This thesis is an attempt to understand the driving forces in the formation of Islamic cities. Similarity between Islamic cities especially in their organic morphology was a result of several systems that worked coherently to produce the physical product in their built environment. In general, the thesis aims to explore and understand the systems that were behind the formation and transformation of the traditional Islamic city. In order to achieve this goal the research in particular will aim to understand Sharia as the general law that controlled people's life in the traditional city, explore the theory of the basic human needs in Sharia, study the concept of individuality in Muslims life and its reflections on the built environment, analyse the individual role verses the state role in the traditional city and establish a relationship between both parties that preserve the values of the traditional city and may be applicable within the contemporary city.
Sharia, the general law that controlled people's life in the traditional city formed an umbrella for all systems within the society including those related to land development. The main objectives of Sharia are to fulfil basic human necessities. These necessities are religion, life, property, intellect and posterity. Sharia preserved these necessities in three levels of interest. This preservation was accomplished from two sides, the State and the individual. The State is obliged to fulfil needs for all individuals according to levels of priority and according to its ability. Individuals fulfil their personal needs driven by internal motivation and by the obligations of Sharia.
The thesis raises the declining role of the individual in land development and the problem of exchanging roles between the state and the individual in land development which leads to more obligations on the state and prevents the individual from preserving his basic needs that are related to land development.
The individual represented the module of the society; and hence, the module of the built environment. This individuality appeared very clearly in the land ownership pattern of the traditional city. In the land development process individuals always enjoyed a direct access to land, which worked as a great incentive for them to develop it in order to fulfil their basic needs. On the contrary, the State controls all undeveloped land in the contemporary city and it is no longer readily accessible to any more individuals.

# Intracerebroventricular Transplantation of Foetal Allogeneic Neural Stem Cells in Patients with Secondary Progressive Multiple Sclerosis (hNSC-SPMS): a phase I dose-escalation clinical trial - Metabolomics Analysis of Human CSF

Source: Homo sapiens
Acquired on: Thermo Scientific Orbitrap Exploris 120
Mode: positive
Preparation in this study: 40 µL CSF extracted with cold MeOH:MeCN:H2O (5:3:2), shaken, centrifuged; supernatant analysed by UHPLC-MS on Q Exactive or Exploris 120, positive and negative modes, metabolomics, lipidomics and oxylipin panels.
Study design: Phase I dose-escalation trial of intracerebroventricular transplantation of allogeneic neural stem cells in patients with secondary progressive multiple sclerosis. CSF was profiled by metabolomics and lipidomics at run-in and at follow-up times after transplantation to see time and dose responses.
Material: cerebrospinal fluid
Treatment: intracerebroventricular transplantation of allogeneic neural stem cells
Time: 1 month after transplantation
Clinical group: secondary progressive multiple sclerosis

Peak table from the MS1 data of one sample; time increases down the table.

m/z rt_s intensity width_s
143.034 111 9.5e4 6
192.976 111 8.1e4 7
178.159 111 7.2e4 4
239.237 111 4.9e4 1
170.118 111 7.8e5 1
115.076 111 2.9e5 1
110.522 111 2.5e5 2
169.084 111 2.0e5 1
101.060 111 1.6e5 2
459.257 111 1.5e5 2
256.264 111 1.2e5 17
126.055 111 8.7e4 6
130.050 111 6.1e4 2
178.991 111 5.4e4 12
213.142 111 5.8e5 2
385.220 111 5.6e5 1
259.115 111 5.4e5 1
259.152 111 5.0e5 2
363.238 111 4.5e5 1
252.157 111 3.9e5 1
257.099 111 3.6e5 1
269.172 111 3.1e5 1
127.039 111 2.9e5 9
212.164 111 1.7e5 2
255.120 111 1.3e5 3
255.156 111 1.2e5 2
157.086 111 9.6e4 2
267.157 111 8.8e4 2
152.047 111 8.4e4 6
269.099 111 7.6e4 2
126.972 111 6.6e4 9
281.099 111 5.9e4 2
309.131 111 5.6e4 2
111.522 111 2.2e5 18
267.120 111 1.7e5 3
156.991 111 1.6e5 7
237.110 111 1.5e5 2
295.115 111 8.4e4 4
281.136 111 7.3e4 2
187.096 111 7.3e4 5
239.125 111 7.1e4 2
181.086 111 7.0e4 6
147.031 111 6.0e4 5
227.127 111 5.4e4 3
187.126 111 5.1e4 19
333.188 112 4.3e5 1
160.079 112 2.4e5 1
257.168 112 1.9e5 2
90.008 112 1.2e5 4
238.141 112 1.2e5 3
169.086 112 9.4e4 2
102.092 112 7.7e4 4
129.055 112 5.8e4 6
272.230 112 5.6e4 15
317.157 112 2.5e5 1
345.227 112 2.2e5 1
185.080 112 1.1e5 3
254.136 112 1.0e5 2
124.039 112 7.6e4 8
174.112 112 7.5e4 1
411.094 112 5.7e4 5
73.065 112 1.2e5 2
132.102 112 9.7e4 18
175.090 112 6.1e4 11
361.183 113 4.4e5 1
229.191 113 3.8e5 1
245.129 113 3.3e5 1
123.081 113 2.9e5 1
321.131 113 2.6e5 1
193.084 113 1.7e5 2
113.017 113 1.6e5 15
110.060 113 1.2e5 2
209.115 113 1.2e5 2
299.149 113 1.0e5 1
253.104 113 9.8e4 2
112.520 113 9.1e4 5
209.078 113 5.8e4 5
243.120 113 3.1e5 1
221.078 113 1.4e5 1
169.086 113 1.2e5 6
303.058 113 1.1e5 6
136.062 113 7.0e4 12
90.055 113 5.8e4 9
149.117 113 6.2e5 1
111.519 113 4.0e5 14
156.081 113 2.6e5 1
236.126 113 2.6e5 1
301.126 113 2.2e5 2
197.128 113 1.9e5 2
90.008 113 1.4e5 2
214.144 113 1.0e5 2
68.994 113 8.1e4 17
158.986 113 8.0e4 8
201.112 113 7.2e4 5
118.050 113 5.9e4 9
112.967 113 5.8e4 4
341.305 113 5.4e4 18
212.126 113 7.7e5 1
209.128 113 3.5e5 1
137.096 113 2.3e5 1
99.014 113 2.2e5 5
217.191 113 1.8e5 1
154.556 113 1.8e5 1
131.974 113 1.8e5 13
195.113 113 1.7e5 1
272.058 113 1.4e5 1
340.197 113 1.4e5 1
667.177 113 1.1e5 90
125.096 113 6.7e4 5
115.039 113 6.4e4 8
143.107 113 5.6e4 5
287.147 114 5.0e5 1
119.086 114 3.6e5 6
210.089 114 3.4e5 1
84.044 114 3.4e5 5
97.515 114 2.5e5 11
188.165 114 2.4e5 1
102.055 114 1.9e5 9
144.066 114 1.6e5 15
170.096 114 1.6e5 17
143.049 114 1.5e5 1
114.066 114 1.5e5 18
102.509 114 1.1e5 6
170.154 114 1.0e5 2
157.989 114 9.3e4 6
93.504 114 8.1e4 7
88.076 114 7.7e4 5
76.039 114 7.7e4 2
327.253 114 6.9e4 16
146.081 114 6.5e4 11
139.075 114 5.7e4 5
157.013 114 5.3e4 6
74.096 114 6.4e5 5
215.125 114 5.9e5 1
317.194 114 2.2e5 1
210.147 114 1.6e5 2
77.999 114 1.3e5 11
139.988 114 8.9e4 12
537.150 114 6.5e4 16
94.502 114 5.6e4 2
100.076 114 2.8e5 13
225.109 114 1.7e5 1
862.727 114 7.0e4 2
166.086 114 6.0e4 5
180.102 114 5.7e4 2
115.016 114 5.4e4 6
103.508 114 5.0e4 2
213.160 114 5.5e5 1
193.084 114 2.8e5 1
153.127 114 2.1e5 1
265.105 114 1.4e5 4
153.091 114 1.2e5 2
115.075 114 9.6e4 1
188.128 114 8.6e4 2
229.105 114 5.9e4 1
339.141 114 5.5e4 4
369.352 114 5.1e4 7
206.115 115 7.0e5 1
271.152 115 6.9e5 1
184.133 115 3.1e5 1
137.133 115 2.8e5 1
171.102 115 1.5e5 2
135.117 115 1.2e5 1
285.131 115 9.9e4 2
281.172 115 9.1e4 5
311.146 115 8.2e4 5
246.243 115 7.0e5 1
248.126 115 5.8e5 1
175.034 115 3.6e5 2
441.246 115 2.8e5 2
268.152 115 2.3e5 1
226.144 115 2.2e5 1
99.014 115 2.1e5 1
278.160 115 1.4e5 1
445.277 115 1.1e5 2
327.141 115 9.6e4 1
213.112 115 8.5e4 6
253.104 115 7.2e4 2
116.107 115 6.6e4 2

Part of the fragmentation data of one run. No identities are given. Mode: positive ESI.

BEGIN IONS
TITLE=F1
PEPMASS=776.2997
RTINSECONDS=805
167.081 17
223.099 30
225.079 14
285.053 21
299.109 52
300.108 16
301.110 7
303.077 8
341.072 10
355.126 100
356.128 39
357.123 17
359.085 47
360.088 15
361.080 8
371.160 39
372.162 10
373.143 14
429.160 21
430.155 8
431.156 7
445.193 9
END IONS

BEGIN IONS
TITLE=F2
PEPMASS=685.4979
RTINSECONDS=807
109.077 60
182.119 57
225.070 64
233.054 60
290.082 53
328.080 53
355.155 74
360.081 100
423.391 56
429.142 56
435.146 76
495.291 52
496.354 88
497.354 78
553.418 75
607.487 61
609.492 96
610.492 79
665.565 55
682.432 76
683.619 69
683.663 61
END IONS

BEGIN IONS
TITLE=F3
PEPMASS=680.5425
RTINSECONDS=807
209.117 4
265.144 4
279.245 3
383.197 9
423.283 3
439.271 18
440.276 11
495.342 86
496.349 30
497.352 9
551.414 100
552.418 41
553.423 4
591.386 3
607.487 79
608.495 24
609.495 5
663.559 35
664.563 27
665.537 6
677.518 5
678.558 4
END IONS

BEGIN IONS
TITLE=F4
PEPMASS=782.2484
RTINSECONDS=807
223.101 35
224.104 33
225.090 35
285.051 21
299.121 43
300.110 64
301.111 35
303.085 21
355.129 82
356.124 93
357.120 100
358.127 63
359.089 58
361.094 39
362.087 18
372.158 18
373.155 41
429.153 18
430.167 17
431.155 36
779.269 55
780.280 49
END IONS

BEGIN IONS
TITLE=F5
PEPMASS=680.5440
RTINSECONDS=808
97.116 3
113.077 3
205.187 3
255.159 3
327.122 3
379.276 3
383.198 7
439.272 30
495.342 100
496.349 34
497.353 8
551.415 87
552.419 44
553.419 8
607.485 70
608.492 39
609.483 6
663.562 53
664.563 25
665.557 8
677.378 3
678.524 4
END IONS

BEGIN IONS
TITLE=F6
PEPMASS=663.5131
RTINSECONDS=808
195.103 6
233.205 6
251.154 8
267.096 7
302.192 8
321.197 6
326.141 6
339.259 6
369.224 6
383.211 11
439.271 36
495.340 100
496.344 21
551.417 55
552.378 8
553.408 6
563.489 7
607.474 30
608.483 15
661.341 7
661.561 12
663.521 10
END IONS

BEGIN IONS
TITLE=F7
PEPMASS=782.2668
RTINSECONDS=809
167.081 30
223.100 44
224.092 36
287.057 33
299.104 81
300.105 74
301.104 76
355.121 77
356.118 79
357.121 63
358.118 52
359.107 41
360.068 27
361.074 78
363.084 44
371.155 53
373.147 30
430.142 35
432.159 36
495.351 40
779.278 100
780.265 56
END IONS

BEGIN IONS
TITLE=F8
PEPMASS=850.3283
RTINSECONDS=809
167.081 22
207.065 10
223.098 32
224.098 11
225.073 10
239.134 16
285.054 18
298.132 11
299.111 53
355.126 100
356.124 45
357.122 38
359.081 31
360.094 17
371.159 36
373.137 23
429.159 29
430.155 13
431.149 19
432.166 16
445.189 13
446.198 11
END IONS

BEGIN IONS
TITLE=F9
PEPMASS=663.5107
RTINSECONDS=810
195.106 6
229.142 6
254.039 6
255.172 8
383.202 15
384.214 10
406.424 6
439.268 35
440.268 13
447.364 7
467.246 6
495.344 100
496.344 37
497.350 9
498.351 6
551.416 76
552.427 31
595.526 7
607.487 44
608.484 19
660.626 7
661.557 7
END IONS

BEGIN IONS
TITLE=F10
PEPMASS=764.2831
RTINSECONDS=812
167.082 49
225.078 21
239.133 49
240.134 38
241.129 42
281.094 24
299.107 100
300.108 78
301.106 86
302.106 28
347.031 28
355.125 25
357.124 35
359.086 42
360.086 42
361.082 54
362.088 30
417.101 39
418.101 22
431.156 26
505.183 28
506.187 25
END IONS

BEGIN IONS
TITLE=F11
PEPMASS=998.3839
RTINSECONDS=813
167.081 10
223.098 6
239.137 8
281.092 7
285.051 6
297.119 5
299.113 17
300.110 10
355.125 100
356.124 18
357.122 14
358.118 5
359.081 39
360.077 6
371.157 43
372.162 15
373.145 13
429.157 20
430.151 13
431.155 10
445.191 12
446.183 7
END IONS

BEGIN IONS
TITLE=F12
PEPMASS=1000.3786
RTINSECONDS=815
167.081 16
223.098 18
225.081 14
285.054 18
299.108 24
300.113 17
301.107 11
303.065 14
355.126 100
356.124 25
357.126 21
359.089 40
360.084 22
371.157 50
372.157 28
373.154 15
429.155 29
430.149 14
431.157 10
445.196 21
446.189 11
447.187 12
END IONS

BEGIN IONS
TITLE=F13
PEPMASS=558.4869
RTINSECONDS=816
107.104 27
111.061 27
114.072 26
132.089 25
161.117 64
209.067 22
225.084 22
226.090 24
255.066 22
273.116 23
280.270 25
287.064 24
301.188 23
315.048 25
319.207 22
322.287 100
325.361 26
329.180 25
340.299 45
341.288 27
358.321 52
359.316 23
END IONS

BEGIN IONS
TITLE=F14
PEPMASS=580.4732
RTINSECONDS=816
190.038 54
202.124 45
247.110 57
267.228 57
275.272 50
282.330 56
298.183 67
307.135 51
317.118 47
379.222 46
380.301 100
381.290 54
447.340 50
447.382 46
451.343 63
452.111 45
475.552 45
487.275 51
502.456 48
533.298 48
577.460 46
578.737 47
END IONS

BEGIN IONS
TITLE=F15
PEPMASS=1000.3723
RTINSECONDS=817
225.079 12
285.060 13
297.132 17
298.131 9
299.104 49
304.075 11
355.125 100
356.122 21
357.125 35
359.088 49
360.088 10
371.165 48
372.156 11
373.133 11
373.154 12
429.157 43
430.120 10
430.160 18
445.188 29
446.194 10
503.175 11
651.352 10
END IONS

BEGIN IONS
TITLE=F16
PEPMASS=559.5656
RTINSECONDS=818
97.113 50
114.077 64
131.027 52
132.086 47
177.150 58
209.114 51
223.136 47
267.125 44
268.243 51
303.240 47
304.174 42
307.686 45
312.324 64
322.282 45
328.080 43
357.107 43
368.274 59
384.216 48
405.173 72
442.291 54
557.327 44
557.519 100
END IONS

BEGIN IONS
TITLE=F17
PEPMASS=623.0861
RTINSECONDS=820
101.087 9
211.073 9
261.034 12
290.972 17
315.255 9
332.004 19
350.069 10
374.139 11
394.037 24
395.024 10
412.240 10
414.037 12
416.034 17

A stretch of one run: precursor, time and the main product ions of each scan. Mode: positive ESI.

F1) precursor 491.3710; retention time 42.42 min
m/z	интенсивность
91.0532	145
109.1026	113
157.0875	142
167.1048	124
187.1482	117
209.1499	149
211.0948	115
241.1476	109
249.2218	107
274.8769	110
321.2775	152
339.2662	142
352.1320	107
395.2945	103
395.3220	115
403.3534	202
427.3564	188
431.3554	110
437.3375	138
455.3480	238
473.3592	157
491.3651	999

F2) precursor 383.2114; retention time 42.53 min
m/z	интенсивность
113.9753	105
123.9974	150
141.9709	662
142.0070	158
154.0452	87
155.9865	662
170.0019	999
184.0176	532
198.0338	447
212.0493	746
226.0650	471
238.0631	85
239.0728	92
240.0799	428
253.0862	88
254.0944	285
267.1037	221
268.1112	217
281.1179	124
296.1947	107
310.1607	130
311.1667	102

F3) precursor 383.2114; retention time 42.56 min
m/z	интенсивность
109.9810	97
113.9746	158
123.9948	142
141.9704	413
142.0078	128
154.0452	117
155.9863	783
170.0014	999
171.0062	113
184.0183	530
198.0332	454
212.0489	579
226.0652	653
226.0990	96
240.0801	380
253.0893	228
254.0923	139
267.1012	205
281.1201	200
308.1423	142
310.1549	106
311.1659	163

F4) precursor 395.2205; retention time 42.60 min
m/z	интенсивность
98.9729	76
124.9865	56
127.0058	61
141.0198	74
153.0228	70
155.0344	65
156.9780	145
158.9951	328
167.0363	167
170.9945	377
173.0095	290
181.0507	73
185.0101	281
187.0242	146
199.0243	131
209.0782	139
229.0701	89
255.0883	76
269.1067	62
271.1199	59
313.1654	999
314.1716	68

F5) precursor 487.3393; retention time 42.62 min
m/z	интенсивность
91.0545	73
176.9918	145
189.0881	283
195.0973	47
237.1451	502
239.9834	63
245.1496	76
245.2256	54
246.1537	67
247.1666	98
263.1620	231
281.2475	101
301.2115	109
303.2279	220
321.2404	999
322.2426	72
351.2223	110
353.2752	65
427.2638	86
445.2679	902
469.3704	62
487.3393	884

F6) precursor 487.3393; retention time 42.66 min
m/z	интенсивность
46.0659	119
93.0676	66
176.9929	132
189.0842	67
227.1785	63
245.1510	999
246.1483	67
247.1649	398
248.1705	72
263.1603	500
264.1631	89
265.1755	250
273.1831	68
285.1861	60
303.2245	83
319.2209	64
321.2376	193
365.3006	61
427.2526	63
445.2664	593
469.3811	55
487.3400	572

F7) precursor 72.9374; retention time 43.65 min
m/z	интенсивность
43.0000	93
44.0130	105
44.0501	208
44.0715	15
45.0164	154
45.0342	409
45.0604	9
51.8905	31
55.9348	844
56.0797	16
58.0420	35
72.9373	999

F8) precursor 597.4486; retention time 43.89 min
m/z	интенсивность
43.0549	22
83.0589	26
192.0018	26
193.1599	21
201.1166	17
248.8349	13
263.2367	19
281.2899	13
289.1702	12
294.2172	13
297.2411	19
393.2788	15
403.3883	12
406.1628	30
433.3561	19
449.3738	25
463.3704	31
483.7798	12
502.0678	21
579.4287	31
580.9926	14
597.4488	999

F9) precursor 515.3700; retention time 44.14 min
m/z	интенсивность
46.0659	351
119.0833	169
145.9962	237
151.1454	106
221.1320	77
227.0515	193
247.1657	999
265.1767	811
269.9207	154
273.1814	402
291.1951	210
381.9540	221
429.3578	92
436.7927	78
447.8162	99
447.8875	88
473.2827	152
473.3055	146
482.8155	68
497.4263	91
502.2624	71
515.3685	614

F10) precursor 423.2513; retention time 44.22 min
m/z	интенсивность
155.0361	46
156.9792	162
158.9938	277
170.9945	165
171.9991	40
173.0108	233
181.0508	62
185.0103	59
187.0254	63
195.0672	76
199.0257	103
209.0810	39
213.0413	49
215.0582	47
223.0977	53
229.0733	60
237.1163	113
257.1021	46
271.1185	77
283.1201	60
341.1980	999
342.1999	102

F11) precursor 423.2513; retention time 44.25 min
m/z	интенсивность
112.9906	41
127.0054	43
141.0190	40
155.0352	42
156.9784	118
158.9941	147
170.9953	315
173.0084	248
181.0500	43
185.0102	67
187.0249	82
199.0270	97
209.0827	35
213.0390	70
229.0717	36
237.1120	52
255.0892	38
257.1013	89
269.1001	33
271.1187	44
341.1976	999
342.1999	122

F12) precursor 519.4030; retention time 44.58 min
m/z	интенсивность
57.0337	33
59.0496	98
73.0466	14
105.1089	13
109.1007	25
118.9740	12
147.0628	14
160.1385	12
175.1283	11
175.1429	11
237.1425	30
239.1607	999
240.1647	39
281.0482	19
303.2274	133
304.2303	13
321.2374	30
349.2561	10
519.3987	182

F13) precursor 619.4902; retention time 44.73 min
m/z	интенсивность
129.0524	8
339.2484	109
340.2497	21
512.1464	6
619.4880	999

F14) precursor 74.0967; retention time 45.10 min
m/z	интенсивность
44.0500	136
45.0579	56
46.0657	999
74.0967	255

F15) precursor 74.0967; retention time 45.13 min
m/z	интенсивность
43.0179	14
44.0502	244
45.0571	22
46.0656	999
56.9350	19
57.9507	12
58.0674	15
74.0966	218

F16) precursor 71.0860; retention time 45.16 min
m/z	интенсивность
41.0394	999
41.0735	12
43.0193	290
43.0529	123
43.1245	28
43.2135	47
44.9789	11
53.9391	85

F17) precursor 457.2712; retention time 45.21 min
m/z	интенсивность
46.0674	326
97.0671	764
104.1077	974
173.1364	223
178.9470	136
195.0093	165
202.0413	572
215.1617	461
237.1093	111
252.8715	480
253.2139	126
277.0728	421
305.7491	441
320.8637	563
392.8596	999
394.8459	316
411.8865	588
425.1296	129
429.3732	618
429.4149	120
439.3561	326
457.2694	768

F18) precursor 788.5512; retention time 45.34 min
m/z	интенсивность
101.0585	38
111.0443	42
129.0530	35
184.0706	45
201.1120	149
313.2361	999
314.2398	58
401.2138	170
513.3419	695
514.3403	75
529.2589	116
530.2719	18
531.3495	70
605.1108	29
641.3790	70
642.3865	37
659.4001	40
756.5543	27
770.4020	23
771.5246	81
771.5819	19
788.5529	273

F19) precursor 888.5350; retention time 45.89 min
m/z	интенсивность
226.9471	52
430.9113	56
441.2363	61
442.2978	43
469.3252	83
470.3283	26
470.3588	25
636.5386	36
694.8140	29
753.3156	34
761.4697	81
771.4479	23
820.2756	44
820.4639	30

The author invests the great effort made by Ash Shatibi (1320 -1388) who developed the theory of Magasid Ash Sharia ( Sahria objectives) in order to create a model that relates the human basic needs to the role of the individual and the role of the state.
The model explains the balanced relationship between the State's role and the individual's role in land development in the traditional city which can be adapted in the contemporary city.
This model assumes that the two parties, state and individual, share responsibility in preserving the human basic needs, particularly in land development. But each party has a different role. The model is built on a basic needs theory driven from Sharia that classifies the needs in three categories; primary, secondary and tertiary. These needs are expressed as interests in the theory. These interests protect the five fundamental necessities that are religion, life, property, intellect and posterity.
The model suggests that the state is to exert its abilities to the utmost to provide primary needs to all individuals, lesser of secondary needs and least of tertiary needs. The state is also responsible to create the appropriate environment that enables individuals and private corporations to interact positively in order to achieve the basic needs in any of the three levels of needs. On the other hand the individuals will carry out the mission of preserving their needs driven by their own motivation. Individual's primary needs are of great importance but less in quantity, secondary needs may be higher in quantity but less important and tertiary needs are least of importance but have no ceiling quantity wise.
The thesis consists of three sections and an introduction. The first section, Individuality in traditional and contemporary city, consists of two chapters: 1) Individuality and 2) The author's experience "loss of the individual role ". The second section, Land development as a response to human basic needs, consists of three chapters: 1) Basic human needs, 2) Land development in the traditional city and 3) Role of the state verses role of the individual. The third section, Results, consists of two chapters: 1) The model and 2) Conclusion.